Absolute Power - * * *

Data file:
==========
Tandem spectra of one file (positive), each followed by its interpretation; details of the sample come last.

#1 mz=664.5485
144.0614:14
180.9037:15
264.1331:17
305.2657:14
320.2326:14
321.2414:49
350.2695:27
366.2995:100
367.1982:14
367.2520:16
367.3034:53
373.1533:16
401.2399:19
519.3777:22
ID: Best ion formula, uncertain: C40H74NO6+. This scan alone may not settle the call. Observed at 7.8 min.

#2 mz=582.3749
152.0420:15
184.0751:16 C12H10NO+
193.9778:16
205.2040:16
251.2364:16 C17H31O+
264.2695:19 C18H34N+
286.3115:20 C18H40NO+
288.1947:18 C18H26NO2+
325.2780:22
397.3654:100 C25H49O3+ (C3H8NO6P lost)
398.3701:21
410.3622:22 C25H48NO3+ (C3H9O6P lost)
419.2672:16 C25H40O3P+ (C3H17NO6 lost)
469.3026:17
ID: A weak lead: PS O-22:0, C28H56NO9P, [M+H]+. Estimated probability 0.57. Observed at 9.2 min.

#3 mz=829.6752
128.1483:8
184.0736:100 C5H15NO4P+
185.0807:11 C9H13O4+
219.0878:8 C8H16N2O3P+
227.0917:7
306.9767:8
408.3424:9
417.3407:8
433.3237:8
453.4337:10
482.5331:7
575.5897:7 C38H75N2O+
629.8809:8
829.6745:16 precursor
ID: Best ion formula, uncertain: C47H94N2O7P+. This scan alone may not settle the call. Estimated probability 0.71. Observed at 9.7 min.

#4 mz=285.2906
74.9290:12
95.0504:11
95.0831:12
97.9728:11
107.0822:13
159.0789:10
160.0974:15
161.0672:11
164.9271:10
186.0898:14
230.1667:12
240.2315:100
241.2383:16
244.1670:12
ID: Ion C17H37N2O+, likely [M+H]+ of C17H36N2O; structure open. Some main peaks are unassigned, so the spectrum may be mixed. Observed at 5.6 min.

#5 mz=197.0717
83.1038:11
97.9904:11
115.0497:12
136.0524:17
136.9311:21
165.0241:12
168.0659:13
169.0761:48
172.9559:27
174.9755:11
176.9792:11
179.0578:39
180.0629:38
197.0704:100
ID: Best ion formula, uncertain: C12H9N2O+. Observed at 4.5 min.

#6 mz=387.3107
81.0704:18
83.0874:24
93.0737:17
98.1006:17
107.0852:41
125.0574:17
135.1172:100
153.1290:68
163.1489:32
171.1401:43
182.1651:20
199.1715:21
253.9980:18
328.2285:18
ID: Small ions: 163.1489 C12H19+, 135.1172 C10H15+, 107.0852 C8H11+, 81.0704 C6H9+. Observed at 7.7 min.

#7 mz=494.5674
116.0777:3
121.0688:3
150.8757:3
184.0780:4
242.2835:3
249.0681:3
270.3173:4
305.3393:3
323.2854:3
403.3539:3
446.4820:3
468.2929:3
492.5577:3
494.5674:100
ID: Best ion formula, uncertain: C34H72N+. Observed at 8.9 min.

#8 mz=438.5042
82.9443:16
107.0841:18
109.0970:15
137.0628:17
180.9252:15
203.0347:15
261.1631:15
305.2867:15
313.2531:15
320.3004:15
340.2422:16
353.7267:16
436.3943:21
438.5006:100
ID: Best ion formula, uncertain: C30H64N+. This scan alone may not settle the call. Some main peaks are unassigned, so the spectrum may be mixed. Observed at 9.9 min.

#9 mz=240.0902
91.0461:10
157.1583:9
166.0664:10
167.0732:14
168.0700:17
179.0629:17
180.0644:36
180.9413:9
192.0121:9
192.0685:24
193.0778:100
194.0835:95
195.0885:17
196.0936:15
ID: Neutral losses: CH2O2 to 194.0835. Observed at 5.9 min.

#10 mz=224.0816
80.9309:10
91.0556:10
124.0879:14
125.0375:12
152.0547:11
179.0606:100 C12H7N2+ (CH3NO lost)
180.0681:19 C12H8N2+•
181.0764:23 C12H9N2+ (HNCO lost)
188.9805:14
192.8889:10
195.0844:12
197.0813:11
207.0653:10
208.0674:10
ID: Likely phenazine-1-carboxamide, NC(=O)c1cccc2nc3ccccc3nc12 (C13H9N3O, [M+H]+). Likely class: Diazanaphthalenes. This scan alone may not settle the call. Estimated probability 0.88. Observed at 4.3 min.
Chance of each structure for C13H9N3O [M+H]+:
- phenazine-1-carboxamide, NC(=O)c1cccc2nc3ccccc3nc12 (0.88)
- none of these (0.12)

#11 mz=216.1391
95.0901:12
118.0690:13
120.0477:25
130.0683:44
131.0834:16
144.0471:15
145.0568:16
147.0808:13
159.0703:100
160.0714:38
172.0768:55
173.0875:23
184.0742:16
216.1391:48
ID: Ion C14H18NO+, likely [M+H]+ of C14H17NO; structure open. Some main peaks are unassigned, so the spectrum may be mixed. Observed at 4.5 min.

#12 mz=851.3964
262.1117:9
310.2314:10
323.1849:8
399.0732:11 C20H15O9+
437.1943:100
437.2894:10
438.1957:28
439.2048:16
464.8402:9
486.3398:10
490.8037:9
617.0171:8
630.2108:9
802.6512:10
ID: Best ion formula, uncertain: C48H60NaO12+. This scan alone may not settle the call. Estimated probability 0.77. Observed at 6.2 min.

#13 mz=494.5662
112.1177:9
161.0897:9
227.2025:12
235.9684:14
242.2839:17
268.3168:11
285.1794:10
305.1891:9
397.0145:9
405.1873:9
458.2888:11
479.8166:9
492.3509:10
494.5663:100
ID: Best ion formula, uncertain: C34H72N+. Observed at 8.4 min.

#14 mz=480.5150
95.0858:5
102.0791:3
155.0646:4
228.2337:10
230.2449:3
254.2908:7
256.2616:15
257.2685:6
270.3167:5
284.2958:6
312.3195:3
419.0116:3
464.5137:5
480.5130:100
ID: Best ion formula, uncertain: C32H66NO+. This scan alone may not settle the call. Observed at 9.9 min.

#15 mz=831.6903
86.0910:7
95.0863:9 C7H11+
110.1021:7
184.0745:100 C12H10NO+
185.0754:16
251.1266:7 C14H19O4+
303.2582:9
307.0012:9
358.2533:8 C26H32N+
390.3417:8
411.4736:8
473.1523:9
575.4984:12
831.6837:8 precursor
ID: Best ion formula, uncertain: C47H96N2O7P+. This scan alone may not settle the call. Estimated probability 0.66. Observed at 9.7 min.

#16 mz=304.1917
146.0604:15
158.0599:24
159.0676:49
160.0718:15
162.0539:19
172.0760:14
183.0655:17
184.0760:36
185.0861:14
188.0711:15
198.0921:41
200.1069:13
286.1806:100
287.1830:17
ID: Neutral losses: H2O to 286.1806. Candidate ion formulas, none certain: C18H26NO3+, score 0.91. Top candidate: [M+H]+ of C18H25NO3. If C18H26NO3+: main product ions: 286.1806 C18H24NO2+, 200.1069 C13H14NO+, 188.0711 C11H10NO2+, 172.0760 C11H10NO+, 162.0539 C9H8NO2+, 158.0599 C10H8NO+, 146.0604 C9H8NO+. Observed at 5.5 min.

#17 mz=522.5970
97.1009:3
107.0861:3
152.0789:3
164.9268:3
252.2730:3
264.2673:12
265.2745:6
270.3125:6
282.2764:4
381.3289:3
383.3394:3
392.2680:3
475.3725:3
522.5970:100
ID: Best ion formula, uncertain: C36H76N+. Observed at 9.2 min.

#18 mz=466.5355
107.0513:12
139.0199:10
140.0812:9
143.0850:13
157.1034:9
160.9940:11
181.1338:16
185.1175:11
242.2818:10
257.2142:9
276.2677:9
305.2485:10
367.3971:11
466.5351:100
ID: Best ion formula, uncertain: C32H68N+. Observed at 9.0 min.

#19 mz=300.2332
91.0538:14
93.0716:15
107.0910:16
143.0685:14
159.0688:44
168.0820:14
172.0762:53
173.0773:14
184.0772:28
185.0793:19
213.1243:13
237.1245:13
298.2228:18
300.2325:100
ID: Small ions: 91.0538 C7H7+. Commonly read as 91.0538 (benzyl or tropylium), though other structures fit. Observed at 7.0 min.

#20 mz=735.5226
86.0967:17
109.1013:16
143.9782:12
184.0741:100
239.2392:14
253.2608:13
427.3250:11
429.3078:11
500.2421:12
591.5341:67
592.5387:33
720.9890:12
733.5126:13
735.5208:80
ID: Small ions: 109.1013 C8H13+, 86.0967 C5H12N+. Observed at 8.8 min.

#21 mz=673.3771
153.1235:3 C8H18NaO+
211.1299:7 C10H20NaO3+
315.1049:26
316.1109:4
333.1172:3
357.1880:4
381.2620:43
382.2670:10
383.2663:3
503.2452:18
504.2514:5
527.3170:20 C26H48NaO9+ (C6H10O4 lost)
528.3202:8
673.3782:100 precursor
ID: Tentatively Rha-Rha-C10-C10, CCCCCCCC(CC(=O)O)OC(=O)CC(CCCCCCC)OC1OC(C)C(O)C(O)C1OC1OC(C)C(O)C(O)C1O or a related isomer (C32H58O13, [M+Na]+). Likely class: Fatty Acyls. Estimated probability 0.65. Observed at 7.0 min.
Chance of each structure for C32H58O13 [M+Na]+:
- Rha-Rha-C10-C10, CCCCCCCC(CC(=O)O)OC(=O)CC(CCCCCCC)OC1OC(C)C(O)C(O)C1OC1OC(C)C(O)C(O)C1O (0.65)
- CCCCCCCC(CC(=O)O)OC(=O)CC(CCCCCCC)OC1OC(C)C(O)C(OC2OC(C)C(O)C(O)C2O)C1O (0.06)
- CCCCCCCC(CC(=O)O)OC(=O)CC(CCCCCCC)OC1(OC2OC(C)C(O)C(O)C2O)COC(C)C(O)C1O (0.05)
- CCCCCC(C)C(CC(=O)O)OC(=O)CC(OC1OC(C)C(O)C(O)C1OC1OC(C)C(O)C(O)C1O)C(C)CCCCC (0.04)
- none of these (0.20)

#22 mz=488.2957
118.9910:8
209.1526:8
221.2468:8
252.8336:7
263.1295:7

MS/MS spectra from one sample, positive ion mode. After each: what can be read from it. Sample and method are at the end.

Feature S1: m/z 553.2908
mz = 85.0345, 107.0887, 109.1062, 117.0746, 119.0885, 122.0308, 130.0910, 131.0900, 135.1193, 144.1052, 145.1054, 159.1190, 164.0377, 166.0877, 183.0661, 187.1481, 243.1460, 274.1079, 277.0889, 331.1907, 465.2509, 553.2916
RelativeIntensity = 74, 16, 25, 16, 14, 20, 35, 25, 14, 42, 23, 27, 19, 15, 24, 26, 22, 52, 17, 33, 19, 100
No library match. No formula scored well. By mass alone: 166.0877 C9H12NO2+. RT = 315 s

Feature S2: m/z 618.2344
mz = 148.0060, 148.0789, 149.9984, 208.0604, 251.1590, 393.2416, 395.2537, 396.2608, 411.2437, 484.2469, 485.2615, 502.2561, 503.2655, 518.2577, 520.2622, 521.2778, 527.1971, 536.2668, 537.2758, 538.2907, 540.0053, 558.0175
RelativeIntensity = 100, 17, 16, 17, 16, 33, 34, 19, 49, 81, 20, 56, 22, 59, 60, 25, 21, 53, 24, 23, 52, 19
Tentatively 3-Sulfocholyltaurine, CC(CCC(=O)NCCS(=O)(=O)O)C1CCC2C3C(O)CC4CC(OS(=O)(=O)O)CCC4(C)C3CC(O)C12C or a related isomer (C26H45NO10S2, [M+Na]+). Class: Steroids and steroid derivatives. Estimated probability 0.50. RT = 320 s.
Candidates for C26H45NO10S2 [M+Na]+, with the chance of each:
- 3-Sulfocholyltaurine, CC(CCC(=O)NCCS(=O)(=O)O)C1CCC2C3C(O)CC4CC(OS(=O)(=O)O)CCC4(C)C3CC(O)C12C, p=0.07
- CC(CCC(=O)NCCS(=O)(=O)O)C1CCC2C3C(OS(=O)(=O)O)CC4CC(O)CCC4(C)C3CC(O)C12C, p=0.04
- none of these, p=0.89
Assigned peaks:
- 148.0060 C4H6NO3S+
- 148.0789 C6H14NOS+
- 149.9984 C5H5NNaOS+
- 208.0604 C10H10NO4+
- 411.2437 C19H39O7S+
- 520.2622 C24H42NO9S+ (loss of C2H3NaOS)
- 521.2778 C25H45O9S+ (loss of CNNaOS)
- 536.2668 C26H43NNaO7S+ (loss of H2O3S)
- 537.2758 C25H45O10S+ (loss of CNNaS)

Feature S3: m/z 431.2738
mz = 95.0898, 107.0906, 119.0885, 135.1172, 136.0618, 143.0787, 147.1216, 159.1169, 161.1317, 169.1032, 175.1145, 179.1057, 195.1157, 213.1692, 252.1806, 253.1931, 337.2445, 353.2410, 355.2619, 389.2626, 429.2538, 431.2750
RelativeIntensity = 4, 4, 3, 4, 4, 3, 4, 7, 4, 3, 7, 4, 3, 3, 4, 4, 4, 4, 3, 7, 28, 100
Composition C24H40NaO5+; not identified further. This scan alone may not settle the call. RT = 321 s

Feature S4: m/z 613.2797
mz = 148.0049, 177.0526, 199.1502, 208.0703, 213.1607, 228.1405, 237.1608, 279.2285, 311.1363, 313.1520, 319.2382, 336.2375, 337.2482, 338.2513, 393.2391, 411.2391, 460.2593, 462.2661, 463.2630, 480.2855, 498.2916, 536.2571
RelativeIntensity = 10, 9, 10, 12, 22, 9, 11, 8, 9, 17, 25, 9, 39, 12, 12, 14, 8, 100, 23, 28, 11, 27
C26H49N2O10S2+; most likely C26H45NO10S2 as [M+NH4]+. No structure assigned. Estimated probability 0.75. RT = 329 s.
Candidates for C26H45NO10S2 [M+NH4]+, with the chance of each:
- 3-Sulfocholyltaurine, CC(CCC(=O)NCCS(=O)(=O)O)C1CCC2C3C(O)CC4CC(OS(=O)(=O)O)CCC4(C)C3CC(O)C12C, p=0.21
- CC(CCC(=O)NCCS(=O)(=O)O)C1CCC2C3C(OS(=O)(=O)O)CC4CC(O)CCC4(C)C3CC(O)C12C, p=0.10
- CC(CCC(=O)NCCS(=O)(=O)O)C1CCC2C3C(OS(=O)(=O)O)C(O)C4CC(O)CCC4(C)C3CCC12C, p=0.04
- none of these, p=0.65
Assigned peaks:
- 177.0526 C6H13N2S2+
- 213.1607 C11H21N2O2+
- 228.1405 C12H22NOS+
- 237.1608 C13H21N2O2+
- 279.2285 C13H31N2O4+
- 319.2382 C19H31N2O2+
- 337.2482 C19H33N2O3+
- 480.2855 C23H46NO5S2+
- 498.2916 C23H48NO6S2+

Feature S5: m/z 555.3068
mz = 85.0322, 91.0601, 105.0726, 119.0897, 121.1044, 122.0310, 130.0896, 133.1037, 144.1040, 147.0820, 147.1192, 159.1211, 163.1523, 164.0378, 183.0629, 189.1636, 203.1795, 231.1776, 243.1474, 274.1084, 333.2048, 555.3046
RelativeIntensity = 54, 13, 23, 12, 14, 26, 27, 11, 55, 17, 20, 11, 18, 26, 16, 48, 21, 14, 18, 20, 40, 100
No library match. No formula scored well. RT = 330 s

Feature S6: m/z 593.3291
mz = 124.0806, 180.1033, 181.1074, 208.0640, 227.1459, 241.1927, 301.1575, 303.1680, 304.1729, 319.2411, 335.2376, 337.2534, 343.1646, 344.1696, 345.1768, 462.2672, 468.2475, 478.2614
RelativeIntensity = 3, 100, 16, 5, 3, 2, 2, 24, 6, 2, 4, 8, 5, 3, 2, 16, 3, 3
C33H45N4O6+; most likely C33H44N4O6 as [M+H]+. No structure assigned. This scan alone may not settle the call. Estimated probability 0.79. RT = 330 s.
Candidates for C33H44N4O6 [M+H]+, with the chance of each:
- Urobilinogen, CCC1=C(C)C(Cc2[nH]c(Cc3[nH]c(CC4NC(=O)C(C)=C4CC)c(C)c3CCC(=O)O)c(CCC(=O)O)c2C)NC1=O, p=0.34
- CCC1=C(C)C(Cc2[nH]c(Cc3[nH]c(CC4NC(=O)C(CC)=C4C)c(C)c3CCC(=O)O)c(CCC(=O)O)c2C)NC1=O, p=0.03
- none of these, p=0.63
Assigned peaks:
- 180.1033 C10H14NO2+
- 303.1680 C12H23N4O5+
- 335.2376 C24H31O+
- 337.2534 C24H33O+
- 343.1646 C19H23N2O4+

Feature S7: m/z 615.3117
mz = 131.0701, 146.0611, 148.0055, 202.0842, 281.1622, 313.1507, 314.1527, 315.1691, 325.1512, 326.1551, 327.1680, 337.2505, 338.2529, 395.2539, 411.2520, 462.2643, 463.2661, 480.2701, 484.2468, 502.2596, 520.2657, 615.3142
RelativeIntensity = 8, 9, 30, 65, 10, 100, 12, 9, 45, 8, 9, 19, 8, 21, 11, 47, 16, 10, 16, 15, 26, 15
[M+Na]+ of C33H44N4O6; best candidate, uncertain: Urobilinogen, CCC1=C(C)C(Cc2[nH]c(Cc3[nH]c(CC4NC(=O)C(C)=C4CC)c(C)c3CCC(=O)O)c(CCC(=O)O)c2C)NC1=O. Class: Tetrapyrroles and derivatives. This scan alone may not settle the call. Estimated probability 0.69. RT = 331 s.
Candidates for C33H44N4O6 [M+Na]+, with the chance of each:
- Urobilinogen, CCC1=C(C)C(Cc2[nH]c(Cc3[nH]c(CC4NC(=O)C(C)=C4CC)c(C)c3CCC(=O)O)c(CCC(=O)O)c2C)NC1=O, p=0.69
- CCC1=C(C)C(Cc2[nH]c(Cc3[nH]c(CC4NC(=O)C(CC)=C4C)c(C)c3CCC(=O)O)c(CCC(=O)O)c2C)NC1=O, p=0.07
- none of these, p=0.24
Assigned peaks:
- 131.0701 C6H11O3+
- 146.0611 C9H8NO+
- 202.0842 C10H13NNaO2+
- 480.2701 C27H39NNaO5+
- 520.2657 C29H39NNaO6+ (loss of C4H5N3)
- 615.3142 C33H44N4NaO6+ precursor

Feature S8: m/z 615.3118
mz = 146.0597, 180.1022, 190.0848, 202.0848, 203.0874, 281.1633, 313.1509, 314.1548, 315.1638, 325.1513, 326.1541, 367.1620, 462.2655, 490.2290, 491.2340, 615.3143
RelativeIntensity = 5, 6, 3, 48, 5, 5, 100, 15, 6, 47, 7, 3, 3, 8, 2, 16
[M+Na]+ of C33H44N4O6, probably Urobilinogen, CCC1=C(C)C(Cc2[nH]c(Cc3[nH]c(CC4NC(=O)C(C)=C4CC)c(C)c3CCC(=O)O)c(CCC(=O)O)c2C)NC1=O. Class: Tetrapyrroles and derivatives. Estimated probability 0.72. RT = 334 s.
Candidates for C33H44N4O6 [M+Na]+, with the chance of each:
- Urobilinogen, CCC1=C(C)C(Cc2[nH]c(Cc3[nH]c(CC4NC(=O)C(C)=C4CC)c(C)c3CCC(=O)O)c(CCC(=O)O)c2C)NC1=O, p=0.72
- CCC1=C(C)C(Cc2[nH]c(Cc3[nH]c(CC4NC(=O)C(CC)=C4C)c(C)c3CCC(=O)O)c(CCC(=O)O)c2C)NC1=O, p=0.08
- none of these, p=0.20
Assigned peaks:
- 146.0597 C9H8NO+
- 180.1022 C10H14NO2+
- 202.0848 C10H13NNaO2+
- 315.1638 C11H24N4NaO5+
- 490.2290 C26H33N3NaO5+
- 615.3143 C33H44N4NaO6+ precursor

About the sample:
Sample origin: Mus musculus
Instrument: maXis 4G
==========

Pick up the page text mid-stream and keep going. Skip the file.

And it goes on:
An abrupt ending mars a strong character-driven thriller in Absolute Power. Clint Eastwood directs and stars as Luther Whitney, a master thief on the brink of retirement. However, before he quits, he pulls one job he probably shouldn’t have. He breaks into the wealthy Sullivan household, and is interrupted before he has finished. The lady of the household has returned with a man in tow: The President of the United States, Alan Richmond (Gene Hackman). The President and Mrs. Sullivan engage in some rough sex which turns sour…ending in the death of Mrs. Sullivan. Unbeknownst to the President, or the others present (Scott Glenn and Dennis Haysbert as two secret service agents, and Judy Davis as the Chief of Staff), Luther has witnessed the entire affair. When the group decides to frame the murder on a burglar, Luther becomes the number one suspect. Running from the police (led by Ed Harris) and the secret service, Luther has only his daughter, attorney Kate Whitney (Laura Linney) to turn to. But years of neglect have left her unsympathetic to his cause. The strength on Absolute Power is its character interactions. It is fascinating watching the various actors interact, and most of their exchanges are captivating. Only Hackman and Davis seem to consistently hit the wrong notes. Although the setup of the film is somewhat farfetched, the performances are able to carry you all the way through to the conclusion. However, the conlcusion seems rushed, and ends with a development that makes you think, “Why didn’t they just do that before?”. But, although the plot is lightweight, Eastwood and co. make the characters so interesting that they’d be worth watching even if there was no plot at all. The fact that they’re in a entertaining, though farfetched thriller just enhances the package.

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